There's a lot at stake when it comes to cybercrime— even our gasoline!
Six trillion dollars is an unfathomable amount of money—and yet, according to CSOnline, it’s the total predicted cost of cybercrime in 2021. But that's probably not a huge surprise as we read the headlines about government agencies, power grids, corporations and other major entities falling victim to cybercrime almost every day. And as we recently witnessed when a ransomware attack completely shutdown a gasoline pipeline—one incident can cause huge implications for our entire society.
Could your insurance agency be cybercrime’s next victim?
The "big" stories make national headlines, but smaller cyberattacks happen daily, and they can have hugely devastating impacts for their victims. In fact, NortonLifeLock revealed that over the last year, nearly 330 million people across 10 countries fell victim to cybercrime and over 55 million people were victims of identity theft. Despite this increasing threat, most people don’t realize that the information they hold could make them an active target—and that includes the data your insurance agency has access to.
How can you better protect your agency from becoming just another one of the growing number of cybercrime victims?
Cybercrime isn't a new concept for you. You've likely even sold or purchased cyber coverage to help protect yourself and your clients from the risks associated with cybercrime. However, that doesn't mean you're necessarily being as proactive as you could be to help combat hackers.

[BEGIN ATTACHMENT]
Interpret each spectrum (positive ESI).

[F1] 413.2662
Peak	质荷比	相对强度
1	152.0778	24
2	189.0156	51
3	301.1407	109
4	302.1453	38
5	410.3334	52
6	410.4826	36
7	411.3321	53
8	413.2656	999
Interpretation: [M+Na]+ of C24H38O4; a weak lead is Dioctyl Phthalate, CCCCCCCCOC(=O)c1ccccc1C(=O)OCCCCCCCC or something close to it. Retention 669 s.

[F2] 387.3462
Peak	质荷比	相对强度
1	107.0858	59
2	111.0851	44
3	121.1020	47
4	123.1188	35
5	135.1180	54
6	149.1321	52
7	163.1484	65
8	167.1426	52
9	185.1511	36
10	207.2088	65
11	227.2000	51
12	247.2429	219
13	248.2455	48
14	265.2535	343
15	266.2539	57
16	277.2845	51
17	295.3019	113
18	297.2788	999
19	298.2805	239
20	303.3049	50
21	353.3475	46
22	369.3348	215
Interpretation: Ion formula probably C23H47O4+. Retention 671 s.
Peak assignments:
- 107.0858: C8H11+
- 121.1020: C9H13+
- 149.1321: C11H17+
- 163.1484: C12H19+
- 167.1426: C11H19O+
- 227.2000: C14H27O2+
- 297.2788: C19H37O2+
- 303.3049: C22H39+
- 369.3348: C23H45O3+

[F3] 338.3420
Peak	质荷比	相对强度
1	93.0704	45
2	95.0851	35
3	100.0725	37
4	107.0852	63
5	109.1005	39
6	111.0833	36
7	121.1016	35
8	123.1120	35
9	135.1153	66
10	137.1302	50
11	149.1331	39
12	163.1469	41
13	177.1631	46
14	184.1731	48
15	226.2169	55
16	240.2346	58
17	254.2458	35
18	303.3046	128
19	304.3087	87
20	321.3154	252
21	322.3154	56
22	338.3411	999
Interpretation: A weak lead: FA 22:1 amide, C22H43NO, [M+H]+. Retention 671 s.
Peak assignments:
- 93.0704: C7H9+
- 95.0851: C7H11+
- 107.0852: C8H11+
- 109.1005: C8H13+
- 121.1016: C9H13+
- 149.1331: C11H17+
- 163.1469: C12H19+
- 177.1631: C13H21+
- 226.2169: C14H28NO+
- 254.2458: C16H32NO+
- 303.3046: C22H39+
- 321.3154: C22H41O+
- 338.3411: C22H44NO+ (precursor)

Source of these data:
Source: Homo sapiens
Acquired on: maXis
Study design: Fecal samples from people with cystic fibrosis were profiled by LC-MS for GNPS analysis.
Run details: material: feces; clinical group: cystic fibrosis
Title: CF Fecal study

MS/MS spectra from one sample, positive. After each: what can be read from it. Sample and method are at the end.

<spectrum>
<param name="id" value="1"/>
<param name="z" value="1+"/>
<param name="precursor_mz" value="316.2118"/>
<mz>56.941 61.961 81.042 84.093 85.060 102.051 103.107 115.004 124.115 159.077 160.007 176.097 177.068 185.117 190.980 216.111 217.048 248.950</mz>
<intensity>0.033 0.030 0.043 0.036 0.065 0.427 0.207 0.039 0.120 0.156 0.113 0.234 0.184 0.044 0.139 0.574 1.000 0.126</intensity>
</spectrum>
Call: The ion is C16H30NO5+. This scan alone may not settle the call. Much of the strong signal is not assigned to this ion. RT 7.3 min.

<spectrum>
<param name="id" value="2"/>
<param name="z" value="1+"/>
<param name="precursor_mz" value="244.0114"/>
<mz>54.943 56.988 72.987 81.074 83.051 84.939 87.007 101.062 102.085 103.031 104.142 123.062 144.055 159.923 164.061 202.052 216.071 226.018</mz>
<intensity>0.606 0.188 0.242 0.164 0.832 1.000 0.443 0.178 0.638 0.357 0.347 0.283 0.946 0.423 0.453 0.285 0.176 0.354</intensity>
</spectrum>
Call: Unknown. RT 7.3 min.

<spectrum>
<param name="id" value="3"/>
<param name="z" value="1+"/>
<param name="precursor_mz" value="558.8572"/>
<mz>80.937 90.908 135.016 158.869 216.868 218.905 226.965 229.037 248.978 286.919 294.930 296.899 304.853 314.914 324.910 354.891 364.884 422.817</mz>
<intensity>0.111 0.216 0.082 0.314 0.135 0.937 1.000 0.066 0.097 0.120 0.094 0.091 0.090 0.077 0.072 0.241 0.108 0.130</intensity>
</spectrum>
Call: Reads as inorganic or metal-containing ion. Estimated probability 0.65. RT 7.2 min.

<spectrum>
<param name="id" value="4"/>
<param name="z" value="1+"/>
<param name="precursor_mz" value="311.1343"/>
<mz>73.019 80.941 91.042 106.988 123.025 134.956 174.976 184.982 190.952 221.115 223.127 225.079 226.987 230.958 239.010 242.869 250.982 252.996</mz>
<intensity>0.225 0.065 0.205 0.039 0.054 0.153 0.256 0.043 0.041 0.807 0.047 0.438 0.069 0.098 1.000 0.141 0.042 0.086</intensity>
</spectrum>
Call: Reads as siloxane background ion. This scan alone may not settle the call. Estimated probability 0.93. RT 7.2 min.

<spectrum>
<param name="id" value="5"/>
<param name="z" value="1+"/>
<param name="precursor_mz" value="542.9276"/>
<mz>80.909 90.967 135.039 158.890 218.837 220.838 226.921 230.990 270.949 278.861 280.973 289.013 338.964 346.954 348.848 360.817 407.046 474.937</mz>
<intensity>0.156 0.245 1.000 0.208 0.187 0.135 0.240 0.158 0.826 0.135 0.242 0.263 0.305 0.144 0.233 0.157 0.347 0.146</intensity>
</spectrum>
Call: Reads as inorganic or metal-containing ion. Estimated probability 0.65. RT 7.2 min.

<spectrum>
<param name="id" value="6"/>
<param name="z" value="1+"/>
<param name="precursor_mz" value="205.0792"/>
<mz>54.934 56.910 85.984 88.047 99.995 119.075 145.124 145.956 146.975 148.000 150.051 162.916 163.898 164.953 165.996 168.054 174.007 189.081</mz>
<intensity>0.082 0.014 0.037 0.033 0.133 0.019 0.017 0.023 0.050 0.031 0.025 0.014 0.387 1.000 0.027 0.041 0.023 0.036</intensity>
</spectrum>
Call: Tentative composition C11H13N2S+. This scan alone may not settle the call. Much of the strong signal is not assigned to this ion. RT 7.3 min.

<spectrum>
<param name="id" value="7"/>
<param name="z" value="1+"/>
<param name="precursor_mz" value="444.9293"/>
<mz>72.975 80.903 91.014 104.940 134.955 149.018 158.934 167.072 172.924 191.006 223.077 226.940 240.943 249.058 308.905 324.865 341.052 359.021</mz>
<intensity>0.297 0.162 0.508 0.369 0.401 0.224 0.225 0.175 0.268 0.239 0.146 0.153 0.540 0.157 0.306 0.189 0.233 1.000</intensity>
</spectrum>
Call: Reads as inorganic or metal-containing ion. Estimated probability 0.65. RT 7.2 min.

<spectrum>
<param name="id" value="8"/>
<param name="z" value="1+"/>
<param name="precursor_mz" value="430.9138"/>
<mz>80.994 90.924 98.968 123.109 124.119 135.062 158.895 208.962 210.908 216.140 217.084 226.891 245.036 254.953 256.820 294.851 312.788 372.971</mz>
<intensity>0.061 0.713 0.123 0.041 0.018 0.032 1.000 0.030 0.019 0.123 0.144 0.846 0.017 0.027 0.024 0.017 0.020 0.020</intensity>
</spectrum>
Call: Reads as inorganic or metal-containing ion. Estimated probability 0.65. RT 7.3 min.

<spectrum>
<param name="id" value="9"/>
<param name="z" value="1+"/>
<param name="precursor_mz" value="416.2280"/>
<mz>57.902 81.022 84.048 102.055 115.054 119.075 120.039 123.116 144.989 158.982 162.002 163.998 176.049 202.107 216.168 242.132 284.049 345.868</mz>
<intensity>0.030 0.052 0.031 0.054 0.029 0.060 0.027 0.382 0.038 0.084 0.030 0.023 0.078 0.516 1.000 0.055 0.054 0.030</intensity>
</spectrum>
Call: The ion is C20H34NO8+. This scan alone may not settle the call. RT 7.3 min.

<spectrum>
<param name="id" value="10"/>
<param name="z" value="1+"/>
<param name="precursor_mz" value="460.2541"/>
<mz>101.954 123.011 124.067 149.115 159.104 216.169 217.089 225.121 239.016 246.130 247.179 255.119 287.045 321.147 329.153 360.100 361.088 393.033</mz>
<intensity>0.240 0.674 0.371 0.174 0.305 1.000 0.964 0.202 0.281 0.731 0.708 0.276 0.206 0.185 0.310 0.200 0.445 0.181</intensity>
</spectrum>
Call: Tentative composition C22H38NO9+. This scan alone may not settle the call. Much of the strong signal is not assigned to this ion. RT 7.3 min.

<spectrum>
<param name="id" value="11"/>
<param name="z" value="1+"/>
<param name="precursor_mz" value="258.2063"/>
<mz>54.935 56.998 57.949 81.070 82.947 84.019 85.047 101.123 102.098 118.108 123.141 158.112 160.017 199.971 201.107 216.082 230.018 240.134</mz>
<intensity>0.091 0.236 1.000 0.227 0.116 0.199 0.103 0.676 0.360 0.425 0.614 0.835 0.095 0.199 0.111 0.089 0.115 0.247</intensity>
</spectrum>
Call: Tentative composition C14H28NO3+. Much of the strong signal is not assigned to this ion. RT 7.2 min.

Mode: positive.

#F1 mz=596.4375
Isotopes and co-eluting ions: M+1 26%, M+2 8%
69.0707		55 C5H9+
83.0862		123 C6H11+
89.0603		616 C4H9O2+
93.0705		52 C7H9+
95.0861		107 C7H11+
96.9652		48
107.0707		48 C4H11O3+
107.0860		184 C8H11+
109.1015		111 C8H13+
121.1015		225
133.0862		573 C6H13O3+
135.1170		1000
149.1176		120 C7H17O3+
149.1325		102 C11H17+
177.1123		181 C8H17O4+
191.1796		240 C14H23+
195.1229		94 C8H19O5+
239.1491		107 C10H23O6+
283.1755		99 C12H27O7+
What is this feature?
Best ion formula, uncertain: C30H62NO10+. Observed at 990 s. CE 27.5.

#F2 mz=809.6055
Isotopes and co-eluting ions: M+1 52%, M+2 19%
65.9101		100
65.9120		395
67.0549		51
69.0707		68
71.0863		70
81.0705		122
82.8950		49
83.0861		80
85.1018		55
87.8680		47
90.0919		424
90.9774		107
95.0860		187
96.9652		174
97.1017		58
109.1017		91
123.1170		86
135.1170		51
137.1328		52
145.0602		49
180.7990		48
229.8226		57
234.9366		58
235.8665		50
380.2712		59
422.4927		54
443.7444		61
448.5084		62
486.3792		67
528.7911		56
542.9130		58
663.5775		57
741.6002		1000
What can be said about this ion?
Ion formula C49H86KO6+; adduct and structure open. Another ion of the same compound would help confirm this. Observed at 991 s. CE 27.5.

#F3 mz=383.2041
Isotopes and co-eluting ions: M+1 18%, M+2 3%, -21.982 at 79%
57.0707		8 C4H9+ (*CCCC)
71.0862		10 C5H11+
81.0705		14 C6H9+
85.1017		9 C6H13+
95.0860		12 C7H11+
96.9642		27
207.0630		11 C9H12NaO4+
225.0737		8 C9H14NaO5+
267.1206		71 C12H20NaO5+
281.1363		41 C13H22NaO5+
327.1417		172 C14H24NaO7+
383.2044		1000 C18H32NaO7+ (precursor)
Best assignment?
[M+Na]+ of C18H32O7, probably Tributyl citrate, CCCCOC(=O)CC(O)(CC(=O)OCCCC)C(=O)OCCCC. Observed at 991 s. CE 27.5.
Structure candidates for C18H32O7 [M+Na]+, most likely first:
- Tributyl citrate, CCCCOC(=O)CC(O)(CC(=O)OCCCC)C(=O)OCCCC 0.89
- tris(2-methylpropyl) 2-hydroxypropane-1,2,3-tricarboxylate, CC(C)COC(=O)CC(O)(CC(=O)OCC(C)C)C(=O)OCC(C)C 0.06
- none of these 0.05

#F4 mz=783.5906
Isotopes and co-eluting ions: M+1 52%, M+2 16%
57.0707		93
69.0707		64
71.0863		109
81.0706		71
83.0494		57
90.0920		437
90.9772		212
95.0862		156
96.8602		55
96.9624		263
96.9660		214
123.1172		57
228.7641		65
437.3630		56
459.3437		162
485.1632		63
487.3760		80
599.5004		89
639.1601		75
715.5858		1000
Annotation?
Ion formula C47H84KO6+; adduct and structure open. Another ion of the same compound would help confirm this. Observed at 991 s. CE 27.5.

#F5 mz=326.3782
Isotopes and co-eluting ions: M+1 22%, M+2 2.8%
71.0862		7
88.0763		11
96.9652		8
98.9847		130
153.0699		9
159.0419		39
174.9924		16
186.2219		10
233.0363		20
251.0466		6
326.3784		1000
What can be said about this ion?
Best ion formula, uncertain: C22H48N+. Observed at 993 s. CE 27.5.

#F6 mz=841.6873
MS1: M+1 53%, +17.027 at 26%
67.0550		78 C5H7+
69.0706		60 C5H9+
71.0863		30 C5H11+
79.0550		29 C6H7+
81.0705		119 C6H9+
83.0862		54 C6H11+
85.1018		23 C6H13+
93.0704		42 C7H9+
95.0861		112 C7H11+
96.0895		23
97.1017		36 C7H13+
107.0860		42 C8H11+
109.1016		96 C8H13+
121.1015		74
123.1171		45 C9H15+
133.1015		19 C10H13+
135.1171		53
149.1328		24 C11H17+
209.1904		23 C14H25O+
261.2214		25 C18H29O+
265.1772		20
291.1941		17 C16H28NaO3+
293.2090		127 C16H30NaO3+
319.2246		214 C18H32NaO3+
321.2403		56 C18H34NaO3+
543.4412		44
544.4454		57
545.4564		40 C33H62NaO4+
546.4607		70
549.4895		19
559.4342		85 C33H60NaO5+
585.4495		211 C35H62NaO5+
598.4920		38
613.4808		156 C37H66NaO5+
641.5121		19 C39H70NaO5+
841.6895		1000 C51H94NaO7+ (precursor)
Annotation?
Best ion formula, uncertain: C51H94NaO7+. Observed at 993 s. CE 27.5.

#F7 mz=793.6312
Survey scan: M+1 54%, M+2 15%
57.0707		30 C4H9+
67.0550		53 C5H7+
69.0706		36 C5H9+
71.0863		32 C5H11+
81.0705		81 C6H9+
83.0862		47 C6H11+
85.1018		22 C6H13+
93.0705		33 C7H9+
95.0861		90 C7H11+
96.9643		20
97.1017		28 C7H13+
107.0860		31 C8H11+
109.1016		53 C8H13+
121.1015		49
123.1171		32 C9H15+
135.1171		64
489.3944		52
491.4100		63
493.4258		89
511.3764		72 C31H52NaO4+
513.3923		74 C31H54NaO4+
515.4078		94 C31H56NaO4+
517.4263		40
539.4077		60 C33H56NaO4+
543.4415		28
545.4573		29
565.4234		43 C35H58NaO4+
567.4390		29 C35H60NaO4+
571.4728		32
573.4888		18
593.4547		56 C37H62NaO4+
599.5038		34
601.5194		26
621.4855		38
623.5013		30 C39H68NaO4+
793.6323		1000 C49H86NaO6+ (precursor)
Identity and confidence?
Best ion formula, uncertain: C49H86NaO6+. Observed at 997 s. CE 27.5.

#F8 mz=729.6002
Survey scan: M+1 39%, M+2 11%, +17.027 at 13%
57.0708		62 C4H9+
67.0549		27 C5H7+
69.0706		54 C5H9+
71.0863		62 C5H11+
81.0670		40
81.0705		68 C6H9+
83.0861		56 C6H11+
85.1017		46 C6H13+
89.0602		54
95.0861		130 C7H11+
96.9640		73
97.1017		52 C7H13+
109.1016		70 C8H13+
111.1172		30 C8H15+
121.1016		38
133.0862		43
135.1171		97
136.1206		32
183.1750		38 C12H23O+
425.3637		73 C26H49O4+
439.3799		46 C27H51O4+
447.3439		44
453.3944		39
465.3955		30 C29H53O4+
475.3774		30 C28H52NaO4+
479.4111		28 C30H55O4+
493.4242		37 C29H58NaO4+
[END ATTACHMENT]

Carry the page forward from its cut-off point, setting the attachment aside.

It's important to remember that cyber criminals typically work behind the scenes and their tactics are everchanging, so their moves are easy to miss. That's why it's critical to remain vigilant—and continually follow a few best practices to help avoid becoming a victim yourself.
10 Simple ways you can help prevent a big cyber incident:
Watch for red flags, including:
- Communications that express a sense of urgency and ask you to take action quickly
- Links from outside sources
- Misspelled website and email addresses
- Content that says you’ve won a prize or contest
- Content that appears to be from your bank, the IRS or other governmental agency
- Avoid clicking on links whenever possible
- Call to verify the validity of emails from outside sources
- Consider using passphrases rather than passwords (they are longer and more complex)
- Select your security questions carefully—if you decide to use your favorite band, for example, make sure that you don’t post about that same favorite band online regularly
- Research insurance cyber coverage and other protective software
As new cybercrime tactics continue to emerge, more businesses are seen as targets than ever. It’s more critical to educate yourself and get proactive—for the protection of yourself, your insurance agency and each and every client. Together, we can help reduce the success of lurking cybercriminals.
Lindsey Elias, Marketing
As our Marketing Content Manager, Lindsey is passionate about producing quality content. When not at the office or planning her next Disney getaway, she loves hanging with her husband, family and fur babies and indulging in the two c's: carbs & coffee.
If you’ve run out of opportunities and prospecting tactics, it might be time to explore a new industry (or venture down the river, if you will).